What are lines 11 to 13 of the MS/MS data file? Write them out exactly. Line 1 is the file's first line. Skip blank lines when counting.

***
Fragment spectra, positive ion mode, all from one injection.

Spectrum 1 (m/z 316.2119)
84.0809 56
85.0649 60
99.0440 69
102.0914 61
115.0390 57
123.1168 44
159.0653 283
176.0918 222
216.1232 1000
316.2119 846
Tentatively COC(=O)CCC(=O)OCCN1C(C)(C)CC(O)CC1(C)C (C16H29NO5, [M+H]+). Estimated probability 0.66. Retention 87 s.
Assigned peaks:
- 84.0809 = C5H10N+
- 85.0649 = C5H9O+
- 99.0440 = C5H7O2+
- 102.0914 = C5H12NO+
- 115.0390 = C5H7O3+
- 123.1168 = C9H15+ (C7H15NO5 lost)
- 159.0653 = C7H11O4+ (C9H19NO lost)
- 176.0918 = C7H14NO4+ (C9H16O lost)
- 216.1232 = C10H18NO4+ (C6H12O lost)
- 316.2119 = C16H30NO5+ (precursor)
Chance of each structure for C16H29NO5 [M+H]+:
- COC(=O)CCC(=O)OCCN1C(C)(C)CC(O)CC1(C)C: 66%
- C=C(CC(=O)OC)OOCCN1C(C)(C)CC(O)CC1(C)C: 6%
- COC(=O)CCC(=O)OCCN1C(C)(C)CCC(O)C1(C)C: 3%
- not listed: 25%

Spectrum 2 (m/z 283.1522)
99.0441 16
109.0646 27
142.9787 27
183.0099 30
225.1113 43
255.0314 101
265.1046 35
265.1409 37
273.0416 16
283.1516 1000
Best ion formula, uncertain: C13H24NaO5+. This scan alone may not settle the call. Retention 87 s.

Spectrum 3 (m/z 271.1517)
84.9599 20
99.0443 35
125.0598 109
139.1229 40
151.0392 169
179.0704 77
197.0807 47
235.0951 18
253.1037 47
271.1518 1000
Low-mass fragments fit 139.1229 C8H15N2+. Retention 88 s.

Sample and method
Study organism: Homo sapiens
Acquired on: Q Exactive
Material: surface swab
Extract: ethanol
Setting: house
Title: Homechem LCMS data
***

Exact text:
216.1232 1000
316.2119 846
Tentatively COC(=O)CCC(=O)OCCN1C(C)(C)CC(O)CC1(C)C (C16H29NO5, [M+H]+). Estimated probability 0.66. Retention 87 s.